FRAMINGHAM 15 FEBRUARY 2011 - In a move that underscores the importance of both mobile devices and video in staying connected within enterprises, Logitech is extending its LifeSize video streaming system to iPads, iPhones and iPods.
Video is coming into more enterprises as a communication tool even while more employees are relying on mobile devices. Cisco Systems, Polycom and other vendors have committed themselves to reaching those mobile users with video, a task that requires the content to be adapted to different screen sizes and processing capabilities.
Logitech is starting to tackle this problem with the latest version of software for its LifeSize Video Center appliance, a platform for distributing live and recorded streams such as training sessions, executive messages and company meetings. Logitech began with Apple iOS because of the large installed base of such devices, but the company is looking at future offerings for Android, BlackBerry and other platforms, said Mary Miller, director of product marketing.
Video Center is designed strictly for one-way, one-to-many distribution of video. Logitech is not extending its two-way videoconferencing system to mobile devices yet, though it continues to look at the need for that capability. LifeSize users on the road have to use laptops for videoconferencing.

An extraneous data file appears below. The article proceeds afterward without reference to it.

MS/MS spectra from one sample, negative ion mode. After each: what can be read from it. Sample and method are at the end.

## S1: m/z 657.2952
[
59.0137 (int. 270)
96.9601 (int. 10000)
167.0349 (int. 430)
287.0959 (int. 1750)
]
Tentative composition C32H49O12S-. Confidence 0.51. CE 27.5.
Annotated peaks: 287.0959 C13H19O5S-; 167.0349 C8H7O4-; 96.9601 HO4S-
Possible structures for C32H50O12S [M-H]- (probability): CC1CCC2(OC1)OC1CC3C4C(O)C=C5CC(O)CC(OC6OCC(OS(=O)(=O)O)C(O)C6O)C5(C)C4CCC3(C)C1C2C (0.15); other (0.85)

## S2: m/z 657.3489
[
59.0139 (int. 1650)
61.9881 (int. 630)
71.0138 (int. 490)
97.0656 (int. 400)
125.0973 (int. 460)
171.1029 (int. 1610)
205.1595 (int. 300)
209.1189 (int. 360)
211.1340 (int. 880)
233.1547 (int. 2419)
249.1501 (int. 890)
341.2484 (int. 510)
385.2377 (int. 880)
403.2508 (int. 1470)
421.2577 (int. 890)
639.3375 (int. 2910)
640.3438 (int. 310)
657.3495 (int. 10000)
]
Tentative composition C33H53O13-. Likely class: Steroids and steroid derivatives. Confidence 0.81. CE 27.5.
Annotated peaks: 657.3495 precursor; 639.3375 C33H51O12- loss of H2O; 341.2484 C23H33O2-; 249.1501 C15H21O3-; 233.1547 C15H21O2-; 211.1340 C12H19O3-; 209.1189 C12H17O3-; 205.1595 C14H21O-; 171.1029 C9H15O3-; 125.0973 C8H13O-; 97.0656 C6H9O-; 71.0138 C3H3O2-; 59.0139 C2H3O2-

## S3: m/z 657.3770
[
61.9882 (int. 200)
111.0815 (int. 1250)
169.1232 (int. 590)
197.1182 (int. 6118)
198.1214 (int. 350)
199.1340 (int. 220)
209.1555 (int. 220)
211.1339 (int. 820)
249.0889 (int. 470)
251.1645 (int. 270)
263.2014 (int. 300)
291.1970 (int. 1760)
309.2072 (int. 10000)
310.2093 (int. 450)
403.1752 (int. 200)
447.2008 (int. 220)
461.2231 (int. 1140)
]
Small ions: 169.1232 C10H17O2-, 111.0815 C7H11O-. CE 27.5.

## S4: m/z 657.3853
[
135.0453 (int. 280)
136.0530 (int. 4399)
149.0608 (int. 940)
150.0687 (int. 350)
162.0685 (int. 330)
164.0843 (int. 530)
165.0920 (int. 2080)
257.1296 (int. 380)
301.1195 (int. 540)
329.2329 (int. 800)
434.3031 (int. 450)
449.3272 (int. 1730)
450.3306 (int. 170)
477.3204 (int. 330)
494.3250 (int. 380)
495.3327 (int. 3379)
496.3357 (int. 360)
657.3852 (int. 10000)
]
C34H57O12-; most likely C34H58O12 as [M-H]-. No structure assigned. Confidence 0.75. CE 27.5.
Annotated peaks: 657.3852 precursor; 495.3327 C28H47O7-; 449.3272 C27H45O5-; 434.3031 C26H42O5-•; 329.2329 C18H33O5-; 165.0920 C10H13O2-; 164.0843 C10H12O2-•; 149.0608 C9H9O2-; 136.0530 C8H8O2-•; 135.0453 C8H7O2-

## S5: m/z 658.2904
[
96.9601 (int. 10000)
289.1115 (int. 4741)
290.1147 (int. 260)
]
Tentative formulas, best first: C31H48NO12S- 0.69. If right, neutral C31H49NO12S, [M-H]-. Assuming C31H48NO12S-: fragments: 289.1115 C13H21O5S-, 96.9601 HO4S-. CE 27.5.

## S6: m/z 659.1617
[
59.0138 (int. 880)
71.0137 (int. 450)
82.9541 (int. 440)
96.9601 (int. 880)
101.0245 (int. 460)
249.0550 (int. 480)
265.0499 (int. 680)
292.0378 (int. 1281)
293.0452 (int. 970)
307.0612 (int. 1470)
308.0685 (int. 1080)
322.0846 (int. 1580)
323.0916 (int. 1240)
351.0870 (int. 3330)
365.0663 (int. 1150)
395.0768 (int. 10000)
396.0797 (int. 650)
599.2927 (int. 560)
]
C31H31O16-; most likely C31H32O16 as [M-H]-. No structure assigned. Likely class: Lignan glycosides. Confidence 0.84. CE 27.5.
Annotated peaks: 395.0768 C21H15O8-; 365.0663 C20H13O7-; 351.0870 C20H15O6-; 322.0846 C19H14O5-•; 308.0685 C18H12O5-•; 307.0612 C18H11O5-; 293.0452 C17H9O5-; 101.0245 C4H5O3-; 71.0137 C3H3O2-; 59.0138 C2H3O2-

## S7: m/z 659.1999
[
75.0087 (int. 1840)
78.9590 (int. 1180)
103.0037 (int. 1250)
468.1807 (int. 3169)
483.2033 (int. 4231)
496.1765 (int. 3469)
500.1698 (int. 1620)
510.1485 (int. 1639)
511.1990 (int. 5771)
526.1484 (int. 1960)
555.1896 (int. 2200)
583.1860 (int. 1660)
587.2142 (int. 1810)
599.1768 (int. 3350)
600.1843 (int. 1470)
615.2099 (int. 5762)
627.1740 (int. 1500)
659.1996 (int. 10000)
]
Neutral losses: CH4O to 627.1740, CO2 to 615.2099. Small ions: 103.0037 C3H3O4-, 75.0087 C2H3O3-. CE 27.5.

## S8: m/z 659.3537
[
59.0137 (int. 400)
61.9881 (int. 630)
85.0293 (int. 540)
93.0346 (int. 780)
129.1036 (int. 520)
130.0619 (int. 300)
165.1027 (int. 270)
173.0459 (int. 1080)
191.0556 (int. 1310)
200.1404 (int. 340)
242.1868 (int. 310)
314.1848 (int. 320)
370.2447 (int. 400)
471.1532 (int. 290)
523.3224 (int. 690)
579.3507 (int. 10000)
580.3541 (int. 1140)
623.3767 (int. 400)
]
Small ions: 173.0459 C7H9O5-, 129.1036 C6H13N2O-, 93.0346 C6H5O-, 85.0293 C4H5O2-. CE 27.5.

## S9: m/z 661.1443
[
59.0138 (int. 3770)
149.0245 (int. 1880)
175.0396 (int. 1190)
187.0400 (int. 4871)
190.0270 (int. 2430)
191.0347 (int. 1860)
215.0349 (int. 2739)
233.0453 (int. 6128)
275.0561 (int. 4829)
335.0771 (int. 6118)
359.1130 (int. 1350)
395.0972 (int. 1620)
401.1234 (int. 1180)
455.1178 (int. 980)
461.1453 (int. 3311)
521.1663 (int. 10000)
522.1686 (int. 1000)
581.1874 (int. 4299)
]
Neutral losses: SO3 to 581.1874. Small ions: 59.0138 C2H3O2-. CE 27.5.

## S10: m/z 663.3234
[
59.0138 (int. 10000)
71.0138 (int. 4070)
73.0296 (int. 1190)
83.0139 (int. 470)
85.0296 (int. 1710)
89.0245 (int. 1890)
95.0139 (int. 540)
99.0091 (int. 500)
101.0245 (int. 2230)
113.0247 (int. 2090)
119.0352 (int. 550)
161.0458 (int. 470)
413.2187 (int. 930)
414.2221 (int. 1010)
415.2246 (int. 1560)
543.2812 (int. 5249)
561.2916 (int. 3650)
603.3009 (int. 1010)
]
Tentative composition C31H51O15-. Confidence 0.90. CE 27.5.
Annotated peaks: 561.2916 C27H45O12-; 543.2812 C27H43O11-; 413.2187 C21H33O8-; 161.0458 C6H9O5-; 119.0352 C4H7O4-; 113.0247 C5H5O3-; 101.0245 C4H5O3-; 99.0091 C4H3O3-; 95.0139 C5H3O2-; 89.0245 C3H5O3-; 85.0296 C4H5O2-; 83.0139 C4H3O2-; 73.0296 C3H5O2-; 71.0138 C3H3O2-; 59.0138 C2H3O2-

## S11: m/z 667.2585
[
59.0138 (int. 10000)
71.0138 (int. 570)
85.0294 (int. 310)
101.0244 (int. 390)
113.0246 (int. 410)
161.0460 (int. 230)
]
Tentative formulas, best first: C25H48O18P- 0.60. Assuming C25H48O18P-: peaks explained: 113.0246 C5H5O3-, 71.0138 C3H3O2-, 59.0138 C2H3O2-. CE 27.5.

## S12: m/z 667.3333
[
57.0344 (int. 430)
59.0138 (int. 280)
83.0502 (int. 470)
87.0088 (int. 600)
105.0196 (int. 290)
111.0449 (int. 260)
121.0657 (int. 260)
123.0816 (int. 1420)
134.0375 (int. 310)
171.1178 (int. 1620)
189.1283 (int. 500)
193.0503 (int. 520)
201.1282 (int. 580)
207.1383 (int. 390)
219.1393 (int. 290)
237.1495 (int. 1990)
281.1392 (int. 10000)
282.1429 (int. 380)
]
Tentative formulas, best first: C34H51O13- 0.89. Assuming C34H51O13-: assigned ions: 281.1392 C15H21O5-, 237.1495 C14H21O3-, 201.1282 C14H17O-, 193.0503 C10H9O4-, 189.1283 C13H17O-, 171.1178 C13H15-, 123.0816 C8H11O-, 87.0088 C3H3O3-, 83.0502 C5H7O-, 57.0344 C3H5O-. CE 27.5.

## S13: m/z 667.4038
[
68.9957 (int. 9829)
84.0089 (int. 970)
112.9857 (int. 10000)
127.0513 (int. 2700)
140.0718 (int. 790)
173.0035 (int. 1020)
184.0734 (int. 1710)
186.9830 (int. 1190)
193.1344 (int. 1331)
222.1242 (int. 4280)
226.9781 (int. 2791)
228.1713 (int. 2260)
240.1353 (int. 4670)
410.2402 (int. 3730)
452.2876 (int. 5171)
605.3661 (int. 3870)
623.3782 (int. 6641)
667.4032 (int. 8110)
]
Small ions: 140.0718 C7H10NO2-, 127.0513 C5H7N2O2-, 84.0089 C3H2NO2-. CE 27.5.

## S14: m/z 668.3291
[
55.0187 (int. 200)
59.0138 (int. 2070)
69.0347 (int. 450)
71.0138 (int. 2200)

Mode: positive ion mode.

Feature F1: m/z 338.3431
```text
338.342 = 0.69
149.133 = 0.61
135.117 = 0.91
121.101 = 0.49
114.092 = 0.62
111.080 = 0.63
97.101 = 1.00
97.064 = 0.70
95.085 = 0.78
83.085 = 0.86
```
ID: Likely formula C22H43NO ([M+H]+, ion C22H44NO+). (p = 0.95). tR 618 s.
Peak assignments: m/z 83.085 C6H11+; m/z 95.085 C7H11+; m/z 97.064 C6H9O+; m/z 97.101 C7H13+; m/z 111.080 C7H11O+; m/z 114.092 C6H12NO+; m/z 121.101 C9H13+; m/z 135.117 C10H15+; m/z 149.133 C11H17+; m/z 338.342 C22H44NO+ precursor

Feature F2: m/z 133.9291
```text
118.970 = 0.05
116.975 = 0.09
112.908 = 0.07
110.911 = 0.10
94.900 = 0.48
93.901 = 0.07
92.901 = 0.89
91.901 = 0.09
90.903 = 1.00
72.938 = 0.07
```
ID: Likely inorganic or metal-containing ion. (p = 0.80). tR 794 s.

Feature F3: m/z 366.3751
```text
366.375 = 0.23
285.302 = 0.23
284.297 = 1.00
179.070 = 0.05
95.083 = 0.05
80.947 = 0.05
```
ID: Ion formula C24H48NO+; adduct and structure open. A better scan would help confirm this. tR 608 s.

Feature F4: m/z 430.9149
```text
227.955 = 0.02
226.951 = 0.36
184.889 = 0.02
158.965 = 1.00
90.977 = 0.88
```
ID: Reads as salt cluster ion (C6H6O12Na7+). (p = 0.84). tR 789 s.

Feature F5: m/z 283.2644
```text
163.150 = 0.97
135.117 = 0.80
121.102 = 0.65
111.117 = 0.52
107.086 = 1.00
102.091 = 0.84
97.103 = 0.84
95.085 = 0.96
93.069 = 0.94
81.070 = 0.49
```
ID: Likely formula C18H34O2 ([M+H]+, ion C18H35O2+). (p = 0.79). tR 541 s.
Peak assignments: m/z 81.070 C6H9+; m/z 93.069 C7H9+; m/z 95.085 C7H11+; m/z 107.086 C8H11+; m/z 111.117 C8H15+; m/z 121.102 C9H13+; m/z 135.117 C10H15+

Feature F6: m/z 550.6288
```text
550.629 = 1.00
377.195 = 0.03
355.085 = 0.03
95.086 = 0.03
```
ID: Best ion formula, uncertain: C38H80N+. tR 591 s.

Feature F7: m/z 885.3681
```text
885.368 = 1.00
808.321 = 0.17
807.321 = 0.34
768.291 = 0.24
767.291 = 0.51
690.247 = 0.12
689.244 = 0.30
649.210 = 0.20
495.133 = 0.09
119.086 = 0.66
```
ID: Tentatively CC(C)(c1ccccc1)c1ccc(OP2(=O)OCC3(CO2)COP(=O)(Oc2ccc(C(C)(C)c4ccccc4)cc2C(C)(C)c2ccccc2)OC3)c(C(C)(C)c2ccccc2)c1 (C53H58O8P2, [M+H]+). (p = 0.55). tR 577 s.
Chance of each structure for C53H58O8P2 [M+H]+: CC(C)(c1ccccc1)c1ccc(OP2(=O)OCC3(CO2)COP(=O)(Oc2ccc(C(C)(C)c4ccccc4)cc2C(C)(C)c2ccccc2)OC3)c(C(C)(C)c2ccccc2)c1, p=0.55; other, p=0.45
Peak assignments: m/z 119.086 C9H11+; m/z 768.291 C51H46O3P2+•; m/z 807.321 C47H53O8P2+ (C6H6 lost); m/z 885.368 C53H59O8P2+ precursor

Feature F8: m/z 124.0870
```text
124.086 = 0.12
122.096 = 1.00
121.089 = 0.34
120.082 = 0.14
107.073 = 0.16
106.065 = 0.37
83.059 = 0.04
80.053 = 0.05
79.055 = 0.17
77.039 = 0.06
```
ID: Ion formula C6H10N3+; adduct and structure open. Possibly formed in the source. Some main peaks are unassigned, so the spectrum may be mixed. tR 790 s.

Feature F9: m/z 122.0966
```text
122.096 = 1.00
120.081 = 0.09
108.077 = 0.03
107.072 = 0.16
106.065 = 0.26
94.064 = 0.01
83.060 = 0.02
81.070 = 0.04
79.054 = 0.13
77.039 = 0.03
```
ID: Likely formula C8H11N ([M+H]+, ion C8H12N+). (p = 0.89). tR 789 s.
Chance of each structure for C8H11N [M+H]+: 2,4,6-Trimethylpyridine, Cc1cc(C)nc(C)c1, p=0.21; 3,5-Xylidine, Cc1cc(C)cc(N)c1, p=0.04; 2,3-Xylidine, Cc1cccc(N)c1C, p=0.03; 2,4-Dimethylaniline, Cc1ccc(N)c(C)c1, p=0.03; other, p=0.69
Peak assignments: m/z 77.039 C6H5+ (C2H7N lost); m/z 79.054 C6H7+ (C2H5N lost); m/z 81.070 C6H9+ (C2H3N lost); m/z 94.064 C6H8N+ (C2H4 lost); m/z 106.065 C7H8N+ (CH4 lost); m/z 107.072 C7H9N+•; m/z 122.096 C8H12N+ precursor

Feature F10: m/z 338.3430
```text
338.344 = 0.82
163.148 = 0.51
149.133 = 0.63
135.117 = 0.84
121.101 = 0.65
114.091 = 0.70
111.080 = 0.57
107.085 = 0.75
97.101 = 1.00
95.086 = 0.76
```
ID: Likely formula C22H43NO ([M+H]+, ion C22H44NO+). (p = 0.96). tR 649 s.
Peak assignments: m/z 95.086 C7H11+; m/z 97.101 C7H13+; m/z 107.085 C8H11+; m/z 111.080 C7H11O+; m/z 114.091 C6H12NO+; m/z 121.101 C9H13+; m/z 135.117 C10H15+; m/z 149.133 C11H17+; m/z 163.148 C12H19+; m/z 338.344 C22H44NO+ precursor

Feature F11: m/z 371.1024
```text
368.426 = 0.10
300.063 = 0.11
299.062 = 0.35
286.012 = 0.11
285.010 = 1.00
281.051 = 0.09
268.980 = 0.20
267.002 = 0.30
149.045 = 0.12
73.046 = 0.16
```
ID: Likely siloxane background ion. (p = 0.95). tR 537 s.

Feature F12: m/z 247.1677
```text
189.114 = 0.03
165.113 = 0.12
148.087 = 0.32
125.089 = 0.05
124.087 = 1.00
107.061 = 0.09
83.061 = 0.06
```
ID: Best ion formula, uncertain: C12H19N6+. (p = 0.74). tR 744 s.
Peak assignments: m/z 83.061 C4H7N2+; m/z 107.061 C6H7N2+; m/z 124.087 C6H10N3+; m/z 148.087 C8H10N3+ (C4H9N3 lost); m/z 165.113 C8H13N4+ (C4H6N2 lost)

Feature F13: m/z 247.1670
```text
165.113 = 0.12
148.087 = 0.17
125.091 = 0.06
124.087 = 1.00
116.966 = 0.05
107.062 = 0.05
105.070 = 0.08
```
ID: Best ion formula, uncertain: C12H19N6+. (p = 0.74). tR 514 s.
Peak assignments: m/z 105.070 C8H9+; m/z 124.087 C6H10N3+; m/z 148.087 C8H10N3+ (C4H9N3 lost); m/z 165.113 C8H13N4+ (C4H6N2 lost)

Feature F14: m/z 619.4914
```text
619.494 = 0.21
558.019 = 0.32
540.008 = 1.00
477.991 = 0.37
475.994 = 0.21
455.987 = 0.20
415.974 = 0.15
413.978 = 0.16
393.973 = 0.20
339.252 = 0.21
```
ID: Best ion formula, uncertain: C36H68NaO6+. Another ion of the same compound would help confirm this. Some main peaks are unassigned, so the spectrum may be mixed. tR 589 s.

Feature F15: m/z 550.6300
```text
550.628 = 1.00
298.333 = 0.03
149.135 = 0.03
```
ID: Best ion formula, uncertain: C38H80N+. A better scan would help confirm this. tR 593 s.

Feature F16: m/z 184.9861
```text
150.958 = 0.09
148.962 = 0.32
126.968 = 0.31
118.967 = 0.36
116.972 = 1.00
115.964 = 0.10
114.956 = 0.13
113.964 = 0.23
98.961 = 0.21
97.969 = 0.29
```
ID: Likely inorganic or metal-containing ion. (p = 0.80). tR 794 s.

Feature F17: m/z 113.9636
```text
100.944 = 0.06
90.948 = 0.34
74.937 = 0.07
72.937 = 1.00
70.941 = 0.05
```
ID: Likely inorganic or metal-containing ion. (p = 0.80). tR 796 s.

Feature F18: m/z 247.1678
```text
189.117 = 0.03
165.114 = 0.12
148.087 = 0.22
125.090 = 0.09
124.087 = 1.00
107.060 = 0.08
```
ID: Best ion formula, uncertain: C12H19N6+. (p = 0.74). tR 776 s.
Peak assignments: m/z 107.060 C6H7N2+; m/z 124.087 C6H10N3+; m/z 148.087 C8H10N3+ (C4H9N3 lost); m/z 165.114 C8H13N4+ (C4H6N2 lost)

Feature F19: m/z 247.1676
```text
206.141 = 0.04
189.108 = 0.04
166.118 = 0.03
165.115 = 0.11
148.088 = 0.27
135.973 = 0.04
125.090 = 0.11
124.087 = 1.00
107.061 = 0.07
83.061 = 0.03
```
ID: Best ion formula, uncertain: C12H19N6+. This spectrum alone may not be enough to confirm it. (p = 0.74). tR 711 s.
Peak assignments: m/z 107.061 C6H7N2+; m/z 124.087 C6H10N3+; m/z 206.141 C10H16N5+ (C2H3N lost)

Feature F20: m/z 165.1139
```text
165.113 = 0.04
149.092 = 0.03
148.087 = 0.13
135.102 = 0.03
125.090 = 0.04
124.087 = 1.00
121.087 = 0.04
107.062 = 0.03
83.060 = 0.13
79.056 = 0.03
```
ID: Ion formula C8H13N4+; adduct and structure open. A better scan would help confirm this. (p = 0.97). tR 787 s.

Logitech is bringing video streaming to iOS devices through the Web browser rather than an application. Logitech has verified the software with native iOS browsers, said Travis McCollum, a Logitech product manager.
Companies can record videos or initiate live streams on LifeSize endpoints such as the LifeSize 220 Series at their facilities, with resolutions up to 720p. The content is transcoded within the endpoint for different devices on which it may be viewed, including laptops, desktops, large displays and iOS devices.
The LifeSize Video Center Version 1.2 software includes a mechanism for automatically changing the bit rate of a stream for certain types of clients when they are detected on the network. Using the right bit rate for the network and device can eliminate the need for buffering, Miller said. Administrators can set up as many as four different bit rates and assign those to particular types of devices based on policies.
This "automatic adaptive streaming," as well as being able to stream to iOS devices, sets LifeSize Video Center apart from other systems in its class, including ones from Polycom and Cisco, Miller said.
Polycom said its Polycom Video Media Center supports multiple video formats, including for mobile devices, for on-demand streaming. The company plans to offer adaptive bit rates for live streaming later this year. Cisco offers automatic transcoding and optimization of streams for a wide range of mobile devices, including the Apple iOS lines, on its higher-end Media Experience Engine appliance.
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